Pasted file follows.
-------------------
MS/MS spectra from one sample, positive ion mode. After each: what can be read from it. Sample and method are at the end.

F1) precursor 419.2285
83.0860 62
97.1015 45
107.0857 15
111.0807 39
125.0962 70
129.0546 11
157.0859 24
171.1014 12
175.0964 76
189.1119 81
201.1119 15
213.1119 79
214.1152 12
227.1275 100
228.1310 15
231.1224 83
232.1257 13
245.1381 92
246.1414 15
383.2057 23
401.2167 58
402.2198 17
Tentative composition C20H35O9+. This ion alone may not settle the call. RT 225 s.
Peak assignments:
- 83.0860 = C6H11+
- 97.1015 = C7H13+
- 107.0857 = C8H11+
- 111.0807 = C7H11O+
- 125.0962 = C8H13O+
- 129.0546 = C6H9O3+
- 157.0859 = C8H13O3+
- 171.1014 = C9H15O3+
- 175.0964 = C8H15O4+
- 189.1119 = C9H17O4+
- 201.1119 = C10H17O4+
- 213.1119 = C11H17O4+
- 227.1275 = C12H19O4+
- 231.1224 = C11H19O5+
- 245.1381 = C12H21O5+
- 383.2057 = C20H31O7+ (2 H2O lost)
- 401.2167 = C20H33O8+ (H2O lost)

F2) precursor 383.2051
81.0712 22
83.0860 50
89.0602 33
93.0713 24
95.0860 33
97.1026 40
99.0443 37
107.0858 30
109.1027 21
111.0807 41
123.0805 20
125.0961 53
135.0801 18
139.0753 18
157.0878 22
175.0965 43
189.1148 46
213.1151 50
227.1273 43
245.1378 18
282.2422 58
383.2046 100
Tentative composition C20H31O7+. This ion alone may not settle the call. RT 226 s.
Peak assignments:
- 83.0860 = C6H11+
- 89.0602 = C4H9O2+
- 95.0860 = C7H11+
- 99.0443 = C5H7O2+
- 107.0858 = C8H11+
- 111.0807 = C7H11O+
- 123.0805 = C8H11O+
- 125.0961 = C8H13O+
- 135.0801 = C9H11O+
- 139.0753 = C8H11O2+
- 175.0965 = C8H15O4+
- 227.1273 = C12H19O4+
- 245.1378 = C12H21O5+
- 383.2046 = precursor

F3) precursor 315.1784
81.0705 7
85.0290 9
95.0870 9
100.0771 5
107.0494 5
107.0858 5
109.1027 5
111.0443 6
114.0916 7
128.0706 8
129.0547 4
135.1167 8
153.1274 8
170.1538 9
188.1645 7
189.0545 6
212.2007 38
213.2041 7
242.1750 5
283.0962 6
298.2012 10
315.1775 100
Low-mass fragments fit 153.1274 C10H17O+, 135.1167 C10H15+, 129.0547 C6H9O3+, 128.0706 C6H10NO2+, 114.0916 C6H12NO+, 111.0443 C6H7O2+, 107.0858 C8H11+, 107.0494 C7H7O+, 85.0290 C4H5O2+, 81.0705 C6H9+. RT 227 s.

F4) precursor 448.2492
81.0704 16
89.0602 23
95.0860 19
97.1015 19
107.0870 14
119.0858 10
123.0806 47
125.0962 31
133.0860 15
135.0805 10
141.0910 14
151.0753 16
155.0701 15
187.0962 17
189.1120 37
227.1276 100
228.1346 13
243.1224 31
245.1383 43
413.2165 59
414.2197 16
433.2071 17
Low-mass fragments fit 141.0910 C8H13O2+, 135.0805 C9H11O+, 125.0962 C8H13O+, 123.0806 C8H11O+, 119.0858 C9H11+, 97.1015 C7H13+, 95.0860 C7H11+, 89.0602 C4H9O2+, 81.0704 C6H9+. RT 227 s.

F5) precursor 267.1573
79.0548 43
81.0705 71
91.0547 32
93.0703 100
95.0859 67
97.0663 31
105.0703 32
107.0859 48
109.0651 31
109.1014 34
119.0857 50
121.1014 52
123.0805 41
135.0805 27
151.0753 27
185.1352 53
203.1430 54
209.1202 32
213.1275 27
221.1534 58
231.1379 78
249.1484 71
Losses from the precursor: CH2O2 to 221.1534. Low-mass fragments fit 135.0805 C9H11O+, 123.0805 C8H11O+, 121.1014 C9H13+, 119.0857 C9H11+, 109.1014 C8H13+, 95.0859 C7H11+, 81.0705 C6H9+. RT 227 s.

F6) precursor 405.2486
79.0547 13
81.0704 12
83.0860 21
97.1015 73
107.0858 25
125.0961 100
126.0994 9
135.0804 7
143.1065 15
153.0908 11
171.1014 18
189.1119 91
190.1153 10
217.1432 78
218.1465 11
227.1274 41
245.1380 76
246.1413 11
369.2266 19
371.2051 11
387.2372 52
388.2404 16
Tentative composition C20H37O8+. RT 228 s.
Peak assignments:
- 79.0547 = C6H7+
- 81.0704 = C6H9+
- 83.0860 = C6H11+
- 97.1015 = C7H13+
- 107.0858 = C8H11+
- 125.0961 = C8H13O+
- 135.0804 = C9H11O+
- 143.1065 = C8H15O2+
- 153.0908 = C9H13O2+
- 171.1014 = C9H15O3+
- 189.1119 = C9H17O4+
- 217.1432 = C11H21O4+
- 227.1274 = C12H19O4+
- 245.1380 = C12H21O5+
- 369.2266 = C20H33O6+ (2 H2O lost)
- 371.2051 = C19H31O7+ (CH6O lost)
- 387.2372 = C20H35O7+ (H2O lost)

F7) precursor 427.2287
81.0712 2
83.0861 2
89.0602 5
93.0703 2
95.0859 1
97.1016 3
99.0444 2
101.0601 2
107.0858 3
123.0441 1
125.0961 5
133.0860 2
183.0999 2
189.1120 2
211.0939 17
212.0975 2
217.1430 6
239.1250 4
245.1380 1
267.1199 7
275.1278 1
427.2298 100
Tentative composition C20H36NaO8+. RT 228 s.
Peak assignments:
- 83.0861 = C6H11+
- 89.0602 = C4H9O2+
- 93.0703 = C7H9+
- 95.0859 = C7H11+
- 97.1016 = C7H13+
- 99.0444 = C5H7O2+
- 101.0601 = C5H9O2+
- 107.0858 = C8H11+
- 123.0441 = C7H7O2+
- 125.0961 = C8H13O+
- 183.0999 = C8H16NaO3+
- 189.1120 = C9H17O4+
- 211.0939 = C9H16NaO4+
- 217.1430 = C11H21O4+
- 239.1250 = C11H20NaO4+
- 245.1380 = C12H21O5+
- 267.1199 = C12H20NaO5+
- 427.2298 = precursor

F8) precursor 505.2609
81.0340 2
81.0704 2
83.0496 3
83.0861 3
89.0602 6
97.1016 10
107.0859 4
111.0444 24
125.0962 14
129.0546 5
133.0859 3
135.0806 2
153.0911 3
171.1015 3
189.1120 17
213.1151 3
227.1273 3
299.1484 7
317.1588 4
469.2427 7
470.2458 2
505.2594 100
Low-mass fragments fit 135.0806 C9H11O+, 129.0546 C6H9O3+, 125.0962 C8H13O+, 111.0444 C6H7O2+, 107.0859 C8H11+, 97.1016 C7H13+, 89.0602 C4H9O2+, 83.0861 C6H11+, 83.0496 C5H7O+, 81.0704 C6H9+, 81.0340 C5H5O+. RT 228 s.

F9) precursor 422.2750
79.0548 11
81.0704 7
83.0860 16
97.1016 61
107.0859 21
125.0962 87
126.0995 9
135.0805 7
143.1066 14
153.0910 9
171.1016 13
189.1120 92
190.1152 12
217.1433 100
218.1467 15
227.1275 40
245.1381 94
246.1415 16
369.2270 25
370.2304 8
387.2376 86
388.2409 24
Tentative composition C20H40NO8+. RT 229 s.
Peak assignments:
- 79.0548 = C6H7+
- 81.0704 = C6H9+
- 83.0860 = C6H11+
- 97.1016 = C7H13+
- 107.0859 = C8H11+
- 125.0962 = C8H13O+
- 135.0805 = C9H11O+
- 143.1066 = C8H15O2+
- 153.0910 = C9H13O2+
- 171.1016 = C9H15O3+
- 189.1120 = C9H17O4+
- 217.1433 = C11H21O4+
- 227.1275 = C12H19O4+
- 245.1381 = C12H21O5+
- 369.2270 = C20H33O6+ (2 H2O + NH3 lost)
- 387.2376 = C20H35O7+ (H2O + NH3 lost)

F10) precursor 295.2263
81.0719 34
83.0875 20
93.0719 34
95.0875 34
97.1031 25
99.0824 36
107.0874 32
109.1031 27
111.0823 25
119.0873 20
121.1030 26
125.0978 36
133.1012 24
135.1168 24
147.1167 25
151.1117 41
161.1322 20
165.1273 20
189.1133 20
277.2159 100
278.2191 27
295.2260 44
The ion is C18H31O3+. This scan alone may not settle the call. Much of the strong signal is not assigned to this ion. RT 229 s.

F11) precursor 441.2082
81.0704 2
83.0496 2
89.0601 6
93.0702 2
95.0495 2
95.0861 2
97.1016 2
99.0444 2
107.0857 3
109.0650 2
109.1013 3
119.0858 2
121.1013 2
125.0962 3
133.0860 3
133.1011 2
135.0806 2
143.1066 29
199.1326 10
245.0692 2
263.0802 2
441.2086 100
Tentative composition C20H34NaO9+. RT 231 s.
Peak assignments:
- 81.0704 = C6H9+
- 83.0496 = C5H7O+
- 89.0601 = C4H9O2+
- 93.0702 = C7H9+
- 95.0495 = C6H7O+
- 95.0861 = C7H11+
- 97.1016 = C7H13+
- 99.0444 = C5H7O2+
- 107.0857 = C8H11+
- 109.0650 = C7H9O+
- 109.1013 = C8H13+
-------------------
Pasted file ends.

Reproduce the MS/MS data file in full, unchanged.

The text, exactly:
MS/MS spectra from one sample, positive ion mode. After each: what can be read from it. Sample and method are at the end.

F1) precursor 419.2285
83.0860 62
97.1015 45
107.0857 15
111.0807 39
125.0962 70
129.0546 11
157.0859 24
171.1014 12
175.0964 76
189.1119 81
201.1119 15
213.1119 79
214.1152 12
227.1275 100
228.1310 15
231.1224 83
232.1257 13
245.1381 92
246.1414 15
383.2057 23
401.2167 58
402.2198 17
Tentative composition C20H35O9+. This ion alone may not settle the call. RT 225 s.
Peak assignments:
- 83.0860 = C6H11+
- 97.1015 = C7H13+
- 107.0857 = C8H11+
- 111.0807 = C7H11O+
- 125.0962 = C8H13O+
- 129.0546 = C6H9O3+
- 157.0859 = C8H13O3+
- 171.1014 = C9H15O3+
- 175.0964 = C8H15O4+
- 189.1119 = C9H17O4+
- 201.1119 = C10H17O4+
- 213.1119 = C11H17O4+
- 227.1275 = C12H19O4+
- 231.1224 = C11H19O5+
- 245.1381 = C12H21O5+
- 383.2057 = C20H31O7+ (2 H2O lost)
- 401.2167 = C20H33O8+ (H2O lost)

F2) precursor 383.2051
81.0712 22
83.0860 50
89.0602 33
93.0713 24
95.0860 33
97.1026 40
99.0443 37
107.0858 30
109.1027 21
111.0807 41
123.0805 20
125.0961 53
135.0801 18
139.0753 18
157.0878 22
175.0965 43
189.1148 46
213.1151 50
227.1273 43
245.1378 18
282.2422 58
383.2046 100
Tentative composition C20H31O7+. This ion alone may not settle the call. RT 226 s.
Peak assignments:
- 83.0860 = C6H11+
- 89.0602 = C4H9O2+
- 95.0860 = C7H11+
- 99.0443 = C5H7O2+
- 107.0858 = C8H11+
- 111.0807 = C7H11O+
- 123.0805 = C8H11O+
- 125.0961 = C8H13O+
- 135.0801 = C9H11O+
- 139.0753 = C8H11O2+
- 175.0965 = C8H15O4+
- 227.1273 = C12H19O4+
- 245.1378 = C12H21O5+
- 383.2046 = precursor

F3) precursor 315.1784
81.0705 7
85.0290 9
95.0870 9
100.0771 5
107.0494 5
107.0858 5
109.1027 5
111.0443 6
114.0916 7
128.0706 8
129.0547 4
135.1167 8
153.1274 8
170.1538 9
188.1645 7
189.0545 6
212.2007 38
213.2041 7
242.1750 5
283.0962 6
298.2012 10
315.1775 100
Low-mass fragments fit 153.1274 C10H17O+, 135.1167 C10H15+, 129.0547 C6H9O3+, 128.0706 C6H10NO2+, 114.0916 C6H12NO+, 111.0443 C6H7O2+, 107.0858 C8H11+, 107.0494 C7H7O+, 85.0290 C4H5O2+, 81.0705 C6H9+. RT 227 s.

F4) precursor 448.2492
81.0704 16
89.0602 23
95.0860 19
97.1015 19
107.0870 14
119.0858 10
123.0806 47
125.0962 31
133.0860 15
135.0805 10
141.0910 14
151.0753 16
155.0701 15
187.0962 17
189.1120 37
227.1276 100
228.1346 13
243.1224 31
245.1383 43
413.2165 59
414.2197 16
433.2071 17
Low-mass fragments fit 141.0910 C8H13O2+, 135.0805 C9H11O+, 125.0962 C8H13O+, 123.0806 C8H11O+, 119.0858 C9H11+, 97.1015 C7H13+, 95.0860 C7H11+, 89.0602 C4H9O2+, 81.0704 C6H9+. RT 227 s.

F5) precursor 267.1573
79.0548 43
81.0705 71
91.0547 32
93.0703 100
95.0859 67
97.0663 31
105.0703 32
107.0859 48
109.0651 31
109.1014 34
119.0857 50
121.1014 52
123.0805 41
135.0805 27
151.0753 27
185.1352 53
203.1430 54
209.1202 32
213.1275 27
221.1534 58
231.1379 78
249.1484 71
Losses from the precursor: CH2O2 to 221.1534. Low-mass fragments fit 135.0805 C9H11O+, 123.0805 C8H11O+, 121.1014 C9H13+, 119.0857 C9H11+, 109.1014 C8H13+, 95.0859 C7H11+, 81.0705 C6H9+. RT 227 s.

F6) precursor 405.2486
79.0547 13
81.0704 12
83.0860 21
97.1015 73
107.0858 25
125.0961 100
126.0994 9
135.0804 7
143.1065 15
153.0908 11
171.1014 18
189.1119 91
190.1153 10
217.1432 78
218.1465 11
227.1274 41
245.1380 76
246.1413 11
369.2266 19
371.2051 11
387.2372 52
388.2404 16
Tentative composition C20H37O8+. RT 228 s.
Peak assignments:
- 79.0547 = C6H7+
- 81.0704 = C6H9+
- 83.0860 = C6H11+
- 97.1015 = C7H13+
- 107.0858 = C8H11+
- 125.0961 = C8H13O+
- 135.0804 = C9H11O+
- 143.1065 = C8H15O2+
- 153.0908 = C9H13O2+
- 171.1014 = C9H15O3+
- 189.1119 = C9H17O4+
- 217.1432 = C11H21O4+
- 227.1274 = C12H19O4+
- 245.1380 = C12H21O5+
- 369.2266 = C20H33O6+ (2 H2O lost)
- 371.2051 = C19H31O7+ (CH6O lost)
- 387.2372 = C20H35O7+ (H2O lost)

F7) precursor 427.2287
81.0712 2
83.0861 2
89.0602 5
93.0703 2
95.0859 1
97.1016 3
99.0444 2
101.0601 2
107.0858 3
123.0441 1
125.0961 5
133.0860 2
183.0999 2
189.1120 2
211.0939 17
212.0975 2
217.1430 6
239.1250 4
245.1380 1
267.1199 7
275.1278 1
427.2298 100
Tentative composition C20H36NaO8+. RT 228 s.
Peak assignments:
- 83.0861 = C6H11+
- 89.0602 = C4H9O2+
- 93.0703 = C7H9+
- 95.0859 = C7H11+
- 97.1016 = C7H13+
- 99.0444 = C5H7O2+
- 101.0601 = C5H9O2+
- 107.0858 = C8H11+
- 123.0441 = C7H7O2+
- 125.0961 = C8H13O+
- 183.0999 = C8H16NaO3+
- 189.1120 = C9H17O4+
- 211.0939 = C9H16NaO4+
- 217.1430 = C11H21O4+
- 239.1250 = C11H20NaO4+
- 245.1380 = C12H21O5+
- 267.1199 = C12H20NaO5+
- 427.2298 = precursor

F8) precursor 505.2609
81.0340 2
81.0704 2
83.0496 3
83.0861 3
89.0602 6
97.1016 10
107.0859 4
111.0444 24
125.0962 14
129.0546 5
133.0859 3
135.0806 2
153.0911 3
171.1015 3
189.1120 17
213.1151 3
227.1273 3
299.1484 7
317.1588 4
469.2427 7
470.2458 2
505.2594 100
Low-mass fragments fit 135.0806 C9H11O+, 129.0546 C6H9O3+, 125.0962 C8H13O+, 111.0444 C6H7O2+, 107.0859 C8H11+, 97.1016 C7H13+, 89.0602 C4H9O2+, 83.0861 C6H11+, 83.0496 C5H7O+, 81.0704 C6H9+, 81.0340 C5H5O+. RT 228 s.

F9) precursor 422.2750
79.0548 11
81.0704 7
83.0860 16
97.1016 61
107.0859 21
125.0962 87
126.0995 9
135.0805 7
143.1066 14
153.0910 9
171.1016 13
189.1120 92
190.1152 12
217.1433 100
218.1467 15
227.1275 40
245.1381 94
246.1415 16
369.2270 25
370.2304 8
387.2376 86
388.2409 24
Tentative composition C20H40NO8+. RT 229 s.
Peak assignments:
- 79.0548 = C6H7+
- 81.0704 = C6H9+
- 83.0860 = C6H11+
- 97.1016 = C7H13+
- 107.0859 = C8H11+
- 125.0962 = C8H13O+
- 135.0805 = C9H11O+
- 143.1066 = C8H15O2+
- 153.0910 = C9H13O2+
- 171.1016 = C9H15O3+
- 189.1120 = C9H17O4+
- 217.1433 = C11H21O4+
- 227.1275 = C12H19O4+
- 245.1381 = C12H21O5+
- 369.2270 = C20H33O6+ (2 H2O + NH3 lost)
- 387.2376 = C20H35O7+ (H2O + NH3 lost)

F10) precursor 295.2263
81.0719 34
83.0875 20
93.0719 34
95.0875 34
97.1031 25
99.0824 36
107.0874 32
109.1031 27
111.0823 25
119.0873 20
121.1030 26
125.0978 36
133.1012 24
135.1168 24
147.1167 25
151.1117 41
161.1322 20
165.1273 20
189.1133 20
277.2159 100
278.2191 27
295.2260 44
The ion is C18H31O3+. This scan alone may not settle the call. Much of the strong signal is not assigned to this ion. RT 229 s.

F11) precursor 441.2082
81.0704 2
83.0496 2
89.0601 6
93.0702 2
95.0495 2
95.0861 2
97.1016 2
99.0444 2
107.0857 3
109.0650 2
109.1013 3
119.0858 2
121.1013 2
125.0962 3
133.0860 3
133.1011 2
135.0806 2
143.1066 29
199.1326 10
245.0692 2
263.0802 2
441.2086 100
Tentative composition C20H34NaO9+. RT 231 s.
Peak assignments:
- 81.0704 = C6H9+
- 83.0496 = C5H7O+
- 89.0601 = C4H9O2+
- 93.0702 = C7H9+
- 95.0495 = C6H7O+
- 95.0861 = C7H11+
- 97.1016 = C7H13+
- 99.0444 = C5H7O2+
- 107.0857 = C8H11+
- 109.0650 = C7H9O+
- 109.1013 = C8H13+